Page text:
The Curious Case Of Chris Wondolowski


Editor’s Note: This article originally appeared on on 7/19/2013.

The Gold Cup initially appeared to be a coming out party for one of Major League Soccer’s premier goal scorers. But a second viewing of Tuesday’s game tape only left me with a deeper appreciation for the wonder that is Jozy Altidore.

San Jose Earthquakes’ striker Chris Wondolowski made a name for himself with the U.S. national team over the past two weeks, scoring goals at a prolific rate (five goals in three Gold Cup games) and becoming a major talking point in the American soccer community leading up to Tuesday’s 1-0 defeat of Costa Rica. But he struggled to make an impact in a game that was considerably less lopsided than their previous two matches.

My intention is not to criticize a player enjoying a wonderful run of form. Wondolowski is undoubtedly a goal scorer in the purest sense, and his instincts around the box are Chicharitorian world class. His goal in the 66th minute against Cuba was the type of instinctive touch that gets honed in epic after-school backyard sessions on goals made of PVC pipes at a young age.

Nor can I necessarily play the “second string” card, considering I just wrote a piece about the greatness of Landon Donovan while dismissing the competition as a factor.

That being said, a tally of the shots provides a quick example of the difference between the United States’ first two games, in which they outshot their opponents 42-13, and their third game against Costa Rica, in which they had seven shots to Costa Rica’s five. That is a striking disparity, and Wondolowski managed only one shot (well over the bar) in 76 minutes on Tuesday.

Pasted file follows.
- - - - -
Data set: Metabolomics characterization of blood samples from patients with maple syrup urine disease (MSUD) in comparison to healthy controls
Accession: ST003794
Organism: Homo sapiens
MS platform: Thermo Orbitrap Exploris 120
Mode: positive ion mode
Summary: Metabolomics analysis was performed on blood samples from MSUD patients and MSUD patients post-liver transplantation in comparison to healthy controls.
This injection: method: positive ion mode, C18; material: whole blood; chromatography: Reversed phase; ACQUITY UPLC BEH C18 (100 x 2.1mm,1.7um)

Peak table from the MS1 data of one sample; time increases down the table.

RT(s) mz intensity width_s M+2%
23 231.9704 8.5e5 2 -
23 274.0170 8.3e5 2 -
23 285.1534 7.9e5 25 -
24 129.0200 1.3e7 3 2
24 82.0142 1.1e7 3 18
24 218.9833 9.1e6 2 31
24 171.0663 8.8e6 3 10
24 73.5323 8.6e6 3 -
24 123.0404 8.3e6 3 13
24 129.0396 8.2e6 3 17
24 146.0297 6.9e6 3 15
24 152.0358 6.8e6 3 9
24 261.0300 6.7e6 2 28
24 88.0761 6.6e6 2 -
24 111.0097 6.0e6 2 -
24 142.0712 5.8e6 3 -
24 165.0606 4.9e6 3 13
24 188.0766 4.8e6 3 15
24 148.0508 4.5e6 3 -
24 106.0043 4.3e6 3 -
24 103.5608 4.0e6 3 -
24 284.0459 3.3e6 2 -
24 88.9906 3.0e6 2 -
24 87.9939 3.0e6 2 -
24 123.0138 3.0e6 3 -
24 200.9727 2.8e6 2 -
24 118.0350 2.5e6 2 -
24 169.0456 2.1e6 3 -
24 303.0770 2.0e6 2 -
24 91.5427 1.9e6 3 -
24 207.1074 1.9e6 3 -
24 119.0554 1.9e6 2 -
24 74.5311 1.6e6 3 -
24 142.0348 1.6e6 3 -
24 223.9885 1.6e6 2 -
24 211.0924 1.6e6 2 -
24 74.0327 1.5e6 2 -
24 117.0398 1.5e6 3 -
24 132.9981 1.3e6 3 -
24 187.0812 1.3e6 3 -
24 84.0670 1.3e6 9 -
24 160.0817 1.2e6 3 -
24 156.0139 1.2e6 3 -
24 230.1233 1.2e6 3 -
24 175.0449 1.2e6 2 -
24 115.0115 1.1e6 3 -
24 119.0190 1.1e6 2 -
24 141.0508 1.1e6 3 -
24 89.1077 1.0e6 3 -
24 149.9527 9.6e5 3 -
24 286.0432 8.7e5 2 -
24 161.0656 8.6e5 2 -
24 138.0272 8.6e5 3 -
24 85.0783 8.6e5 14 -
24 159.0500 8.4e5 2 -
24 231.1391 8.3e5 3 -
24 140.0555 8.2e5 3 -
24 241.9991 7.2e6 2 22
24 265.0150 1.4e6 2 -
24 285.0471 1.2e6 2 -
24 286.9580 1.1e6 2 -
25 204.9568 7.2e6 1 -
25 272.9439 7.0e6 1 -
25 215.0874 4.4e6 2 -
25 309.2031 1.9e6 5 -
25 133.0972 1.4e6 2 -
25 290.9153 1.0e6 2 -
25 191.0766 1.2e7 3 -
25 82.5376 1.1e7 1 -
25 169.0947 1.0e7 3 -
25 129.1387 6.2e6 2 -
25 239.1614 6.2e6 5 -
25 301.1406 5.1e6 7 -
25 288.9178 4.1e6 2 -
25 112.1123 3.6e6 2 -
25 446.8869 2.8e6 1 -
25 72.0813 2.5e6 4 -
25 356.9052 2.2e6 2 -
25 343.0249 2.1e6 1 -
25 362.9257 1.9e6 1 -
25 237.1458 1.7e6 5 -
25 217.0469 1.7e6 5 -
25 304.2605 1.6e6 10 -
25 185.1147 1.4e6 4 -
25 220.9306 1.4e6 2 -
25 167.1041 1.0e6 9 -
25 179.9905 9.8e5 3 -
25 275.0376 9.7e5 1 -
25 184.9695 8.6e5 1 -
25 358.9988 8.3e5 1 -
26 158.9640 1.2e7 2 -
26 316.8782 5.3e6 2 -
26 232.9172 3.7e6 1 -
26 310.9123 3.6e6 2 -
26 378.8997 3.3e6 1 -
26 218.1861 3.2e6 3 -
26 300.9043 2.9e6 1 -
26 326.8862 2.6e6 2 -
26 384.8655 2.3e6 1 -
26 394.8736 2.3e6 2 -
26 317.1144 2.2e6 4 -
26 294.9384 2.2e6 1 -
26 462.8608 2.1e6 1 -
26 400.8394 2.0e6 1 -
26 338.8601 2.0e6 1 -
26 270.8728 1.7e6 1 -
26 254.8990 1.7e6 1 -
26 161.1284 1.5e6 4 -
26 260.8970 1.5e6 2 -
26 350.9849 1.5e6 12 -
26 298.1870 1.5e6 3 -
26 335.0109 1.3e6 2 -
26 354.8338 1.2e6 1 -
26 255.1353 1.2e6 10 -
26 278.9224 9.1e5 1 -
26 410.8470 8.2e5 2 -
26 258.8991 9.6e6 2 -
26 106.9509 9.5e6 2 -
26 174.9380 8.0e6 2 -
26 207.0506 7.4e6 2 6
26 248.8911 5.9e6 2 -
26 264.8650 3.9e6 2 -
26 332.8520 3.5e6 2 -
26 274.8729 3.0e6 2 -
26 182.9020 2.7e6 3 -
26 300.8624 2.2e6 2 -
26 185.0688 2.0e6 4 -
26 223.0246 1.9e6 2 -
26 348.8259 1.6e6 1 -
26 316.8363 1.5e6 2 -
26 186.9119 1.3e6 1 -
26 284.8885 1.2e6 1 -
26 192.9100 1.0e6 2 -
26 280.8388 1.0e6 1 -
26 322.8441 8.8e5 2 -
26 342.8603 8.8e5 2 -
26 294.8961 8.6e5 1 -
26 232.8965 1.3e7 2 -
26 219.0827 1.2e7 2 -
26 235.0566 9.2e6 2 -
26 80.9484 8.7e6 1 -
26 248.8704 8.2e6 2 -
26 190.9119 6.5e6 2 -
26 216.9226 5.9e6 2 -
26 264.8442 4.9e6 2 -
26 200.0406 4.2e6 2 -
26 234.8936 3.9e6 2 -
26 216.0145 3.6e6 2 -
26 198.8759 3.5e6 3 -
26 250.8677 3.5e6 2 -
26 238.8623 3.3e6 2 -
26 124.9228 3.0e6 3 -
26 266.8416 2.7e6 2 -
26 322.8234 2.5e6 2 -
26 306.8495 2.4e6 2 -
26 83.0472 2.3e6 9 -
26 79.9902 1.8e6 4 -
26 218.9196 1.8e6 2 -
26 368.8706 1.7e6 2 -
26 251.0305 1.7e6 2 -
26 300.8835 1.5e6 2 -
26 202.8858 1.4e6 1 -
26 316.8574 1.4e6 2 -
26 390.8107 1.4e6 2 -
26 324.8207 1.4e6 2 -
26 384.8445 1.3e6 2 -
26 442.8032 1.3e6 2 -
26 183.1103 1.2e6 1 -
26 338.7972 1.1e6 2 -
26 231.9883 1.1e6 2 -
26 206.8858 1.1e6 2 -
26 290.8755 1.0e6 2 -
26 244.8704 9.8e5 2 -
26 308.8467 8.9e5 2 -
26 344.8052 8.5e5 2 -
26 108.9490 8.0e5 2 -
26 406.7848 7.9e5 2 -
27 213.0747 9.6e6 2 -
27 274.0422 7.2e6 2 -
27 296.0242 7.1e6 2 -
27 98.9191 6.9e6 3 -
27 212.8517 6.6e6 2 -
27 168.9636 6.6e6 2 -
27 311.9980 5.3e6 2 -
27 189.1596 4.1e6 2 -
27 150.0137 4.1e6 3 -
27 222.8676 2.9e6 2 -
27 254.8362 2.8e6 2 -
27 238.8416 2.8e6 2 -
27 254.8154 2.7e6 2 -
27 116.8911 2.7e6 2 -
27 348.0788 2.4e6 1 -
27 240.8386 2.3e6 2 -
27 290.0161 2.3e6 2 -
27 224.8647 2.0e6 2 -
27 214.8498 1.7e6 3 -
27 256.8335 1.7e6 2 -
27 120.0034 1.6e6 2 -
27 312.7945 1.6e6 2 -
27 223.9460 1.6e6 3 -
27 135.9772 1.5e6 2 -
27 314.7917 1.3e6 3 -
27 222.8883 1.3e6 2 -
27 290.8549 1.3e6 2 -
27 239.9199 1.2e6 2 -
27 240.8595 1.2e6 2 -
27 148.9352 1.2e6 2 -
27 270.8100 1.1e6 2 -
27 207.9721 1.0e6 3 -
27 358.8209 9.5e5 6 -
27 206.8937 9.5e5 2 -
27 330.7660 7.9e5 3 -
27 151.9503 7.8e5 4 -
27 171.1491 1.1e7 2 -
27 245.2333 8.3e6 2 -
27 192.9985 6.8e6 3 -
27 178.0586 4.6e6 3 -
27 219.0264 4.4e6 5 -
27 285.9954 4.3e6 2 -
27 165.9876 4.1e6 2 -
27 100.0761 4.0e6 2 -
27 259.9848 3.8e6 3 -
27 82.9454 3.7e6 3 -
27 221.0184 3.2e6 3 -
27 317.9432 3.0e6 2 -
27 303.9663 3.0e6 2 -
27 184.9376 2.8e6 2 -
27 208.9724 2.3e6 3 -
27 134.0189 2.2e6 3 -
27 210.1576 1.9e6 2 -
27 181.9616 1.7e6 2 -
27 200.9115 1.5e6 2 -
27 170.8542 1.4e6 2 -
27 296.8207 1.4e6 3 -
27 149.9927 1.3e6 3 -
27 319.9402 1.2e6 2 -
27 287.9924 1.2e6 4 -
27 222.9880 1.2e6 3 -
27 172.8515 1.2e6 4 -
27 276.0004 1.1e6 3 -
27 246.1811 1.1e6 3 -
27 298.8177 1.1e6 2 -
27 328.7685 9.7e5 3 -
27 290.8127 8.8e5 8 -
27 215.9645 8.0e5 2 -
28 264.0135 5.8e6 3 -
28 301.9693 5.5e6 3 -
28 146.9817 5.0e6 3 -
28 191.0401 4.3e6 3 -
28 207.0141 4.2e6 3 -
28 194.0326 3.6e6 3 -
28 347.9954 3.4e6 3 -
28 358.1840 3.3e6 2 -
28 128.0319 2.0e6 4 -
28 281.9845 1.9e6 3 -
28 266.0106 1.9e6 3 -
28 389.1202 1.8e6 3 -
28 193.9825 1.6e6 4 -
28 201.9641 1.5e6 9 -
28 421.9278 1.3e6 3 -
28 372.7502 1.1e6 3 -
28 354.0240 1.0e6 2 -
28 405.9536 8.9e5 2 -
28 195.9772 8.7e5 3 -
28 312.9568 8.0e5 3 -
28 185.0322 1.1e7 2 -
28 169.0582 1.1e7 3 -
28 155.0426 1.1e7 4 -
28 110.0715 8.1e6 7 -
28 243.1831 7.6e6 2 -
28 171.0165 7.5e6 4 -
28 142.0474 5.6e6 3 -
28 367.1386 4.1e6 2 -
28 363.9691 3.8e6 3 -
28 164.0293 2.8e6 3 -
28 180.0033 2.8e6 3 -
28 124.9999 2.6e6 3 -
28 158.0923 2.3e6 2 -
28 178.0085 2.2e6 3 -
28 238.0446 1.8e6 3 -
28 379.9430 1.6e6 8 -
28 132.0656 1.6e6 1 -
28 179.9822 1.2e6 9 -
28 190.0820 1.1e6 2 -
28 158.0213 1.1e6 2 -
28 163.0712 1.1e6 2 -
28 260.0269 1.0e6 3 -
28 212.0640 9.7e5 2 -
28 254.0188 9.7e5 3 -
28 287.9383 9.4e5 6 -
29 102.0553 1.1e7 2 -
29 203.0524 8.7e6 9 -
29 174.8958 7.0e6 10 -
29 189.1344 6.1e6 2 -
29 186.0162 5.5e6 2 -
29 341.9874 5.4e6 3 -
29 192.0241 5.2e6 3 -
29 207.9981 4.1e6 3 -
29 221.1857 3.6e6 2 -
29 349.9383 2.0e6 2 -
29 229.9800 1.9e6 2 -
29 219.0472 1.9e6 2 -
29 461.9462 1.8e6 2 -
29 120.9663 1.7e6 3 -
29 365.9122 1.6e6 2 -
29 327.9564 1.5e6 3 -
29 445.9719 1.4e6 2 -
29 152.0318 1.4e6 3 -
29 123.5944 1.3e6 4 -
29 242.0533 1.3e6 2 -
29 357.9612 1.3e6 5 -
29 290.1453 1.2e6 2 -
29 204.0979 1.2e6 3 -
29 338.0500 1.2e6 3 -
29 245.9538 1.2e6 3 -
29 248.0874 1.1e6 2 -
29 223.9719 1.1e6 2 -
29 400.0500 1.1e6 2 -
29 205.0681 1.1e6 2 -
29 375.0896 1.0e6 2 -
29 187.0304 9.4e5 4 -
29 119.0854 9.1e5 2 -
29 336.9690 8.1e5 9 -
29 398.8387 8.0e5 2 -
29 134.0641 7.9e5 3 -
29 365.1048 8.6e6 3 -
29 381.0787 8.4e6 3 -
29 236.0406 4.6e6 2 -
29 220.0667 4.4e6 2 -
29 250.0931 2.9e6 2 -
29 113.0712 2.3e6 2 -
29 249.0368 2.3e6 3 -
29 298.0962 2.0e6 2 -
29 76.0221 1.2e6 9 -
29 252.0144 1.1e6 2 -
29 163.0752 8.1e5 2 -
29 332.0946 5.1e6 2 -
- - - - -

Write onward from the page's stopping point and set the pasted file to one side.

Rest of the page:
To put it quite simply, that is just not good enough. Not against Costa Rica. Not in the Gold Cup.

Klinsmann demonstrated with his player selections for the Gold Cup that this would be a time to experiment and tinker, to learn something about the fringe players in the U.S. pool that have yet been allowed to shine. This is a lesser stage, and the players’ performances are going to be analyzed through the prism of the World Cup and full strength international competition. How will these players perform against the greatest in the world?

Now ask yourself this: What would happen if Altidore and Dempsey had started in place of Wondolowski and, say, Mikkel Diskerud?

My guess is the game would have been over fairly quickly.

That a gifted finisher would score bunches of goals during games played entirely in the opposition’s penalty box does not come as a surprise. Of greater significance is that in a game where teams are fighting for every inch on both ends, that same striker is incapable of stretching the field, making space, holding the ball, or creating chances for himself.

The U.S. lack true depth at almost every position, which is why Wondolowski’s performance and ability are and will continue to be scrutinized. The consensus seems to be that as a late game substitute, Wondolowski could be dangerous for the full squad. However, he lacks the pace generally required of such a role. He may finish as well as Altidore (doubtful), and according to Eric Wynalda he makes the greatest runs in the box in the history of the game (seriously, listen to that Cuba goal call again). But I cannot imagine a scenario in the World Cup–or even in qualifying–when a one-dimensional striker would be of use.

Perhaps on a more dominant national team, but we are not there yet.

Until he proves otherwise, if Wondolowski is scoring goals for the U.S., one can safely assume that game was never in doubt in the first place, that his specific skill set merely helped the U.S. pour it on a hapless opponent.

For the sake of the U.S. national team and this country’s World Cup quest, I hope Wondolowski proves me wrong. His next chance is on Sunday. He may not get another.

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